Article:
One real-life case concerning confidential reporting of events affecting patient safety is the Gooden vs. CVS Caremark Corporation., et al., CA. NO. 11- CV-08-10885 (Franklin County, Ohio, November 20, 2012). A Franklin court in Ohio upheld protection given for Patient Safety Work Product (PSWP) under the Patient Safety and Quality Improvement Act (PSQIA) (PSO Case Law: Gooden v. CVS Caremark Corp, 2012). In 2010 Plaintiff was given metoprolol succinate instead of metoprolol tartrate CVS Caremark pharmacy. After two weeks, the plaintiff called the pharmacy, informing them of the error. The error and patient profile were rectified to avoid any incidence in the future. The defendant’s PSO accessed the report through functional reporting. A lawsuit was filed by the plaintiff compelling the incident report in which the defendant objected since it included Patient Safety Work Products. Since the defendant had accepted liability, the plaintiff’s attorney asked for an incident report from the CVS Caremark pharmacy claiming that protection did not apply. The defendants claimed that Congress wanted to improve patient care quality by creating a safety culture through a protected voluntary reporting system. Wider interpretation of the act demands privilege is extended even after admission of liability. Plaintiff’s request was denied as the court upheld that the PSO protection had applied.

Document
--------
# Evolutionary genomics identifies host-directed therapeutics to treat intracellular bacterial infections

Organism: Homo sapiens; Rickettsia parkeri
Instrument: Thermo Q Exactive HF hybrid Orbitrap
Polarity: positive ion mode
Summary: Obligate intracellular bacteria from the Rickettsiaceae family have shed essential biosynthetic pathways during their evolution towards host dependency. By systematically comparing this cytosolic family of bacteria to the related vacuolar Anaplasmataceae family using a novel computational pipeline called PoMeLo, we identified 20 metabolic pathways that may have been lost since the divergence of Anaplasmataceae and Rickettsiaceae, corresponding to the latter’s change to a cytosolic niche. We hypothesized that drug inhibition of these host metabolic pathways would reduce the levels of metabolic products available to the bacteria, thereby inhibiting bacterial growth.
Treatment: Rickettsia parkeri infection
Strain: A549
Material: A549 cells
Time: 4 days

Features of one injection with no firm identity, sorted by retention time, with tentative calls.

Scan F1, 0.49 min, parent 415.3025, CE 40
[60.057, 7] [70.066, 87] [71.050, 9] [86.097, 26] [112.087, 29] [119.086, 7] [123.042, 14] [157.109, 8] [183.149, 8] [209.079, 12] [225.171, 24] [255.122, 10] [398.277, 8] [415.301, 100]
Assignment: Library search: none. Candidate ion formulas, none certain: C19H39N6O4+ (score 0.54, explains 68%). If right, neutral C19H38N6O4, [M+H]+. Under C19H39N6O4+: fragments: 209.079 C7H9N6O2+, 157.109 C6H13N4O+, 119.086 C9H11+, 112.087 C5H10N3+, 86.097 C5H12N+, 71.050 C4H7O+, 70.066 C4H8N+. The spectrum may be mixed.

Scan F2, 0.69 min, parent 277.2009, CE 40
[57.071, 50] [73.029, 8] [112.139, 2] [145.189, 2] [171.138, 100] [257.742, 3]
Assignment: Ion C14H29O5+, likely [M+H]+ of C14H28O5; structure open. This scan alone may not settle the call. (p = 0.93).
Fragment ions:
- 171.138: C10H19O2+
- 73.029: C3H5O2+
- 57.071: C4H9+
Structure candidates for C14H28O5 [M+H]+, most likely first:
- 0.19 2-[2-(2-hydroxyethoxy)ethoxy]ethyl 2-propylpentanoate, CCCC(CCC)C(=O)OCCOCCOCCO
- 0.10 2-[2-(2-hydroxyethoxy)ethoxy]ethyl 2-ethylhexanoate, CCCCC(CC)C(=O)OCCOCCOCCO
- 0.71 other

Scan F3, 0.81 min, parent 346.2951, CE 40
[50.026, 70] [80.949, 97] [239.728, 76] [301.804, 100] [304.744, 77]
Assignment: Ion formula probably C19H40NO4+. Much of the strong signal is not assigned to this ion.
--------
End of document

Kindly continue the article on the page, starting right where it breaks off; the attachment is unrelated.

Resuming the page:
Legal Obligation 2: Prevention of Unauthorized Access and Disclosure of Patient “Medical Information.”

The California Code, Health and Safety Code § 1280.15 provides exceptions that may not be considered “breaches” when disclosing patient data. A disclosure where patient data is stolen or lost and the lost data has not been accessed, used, or disclosed in an unauthorized way. There will be no consequences if patient data is disclosed in this way.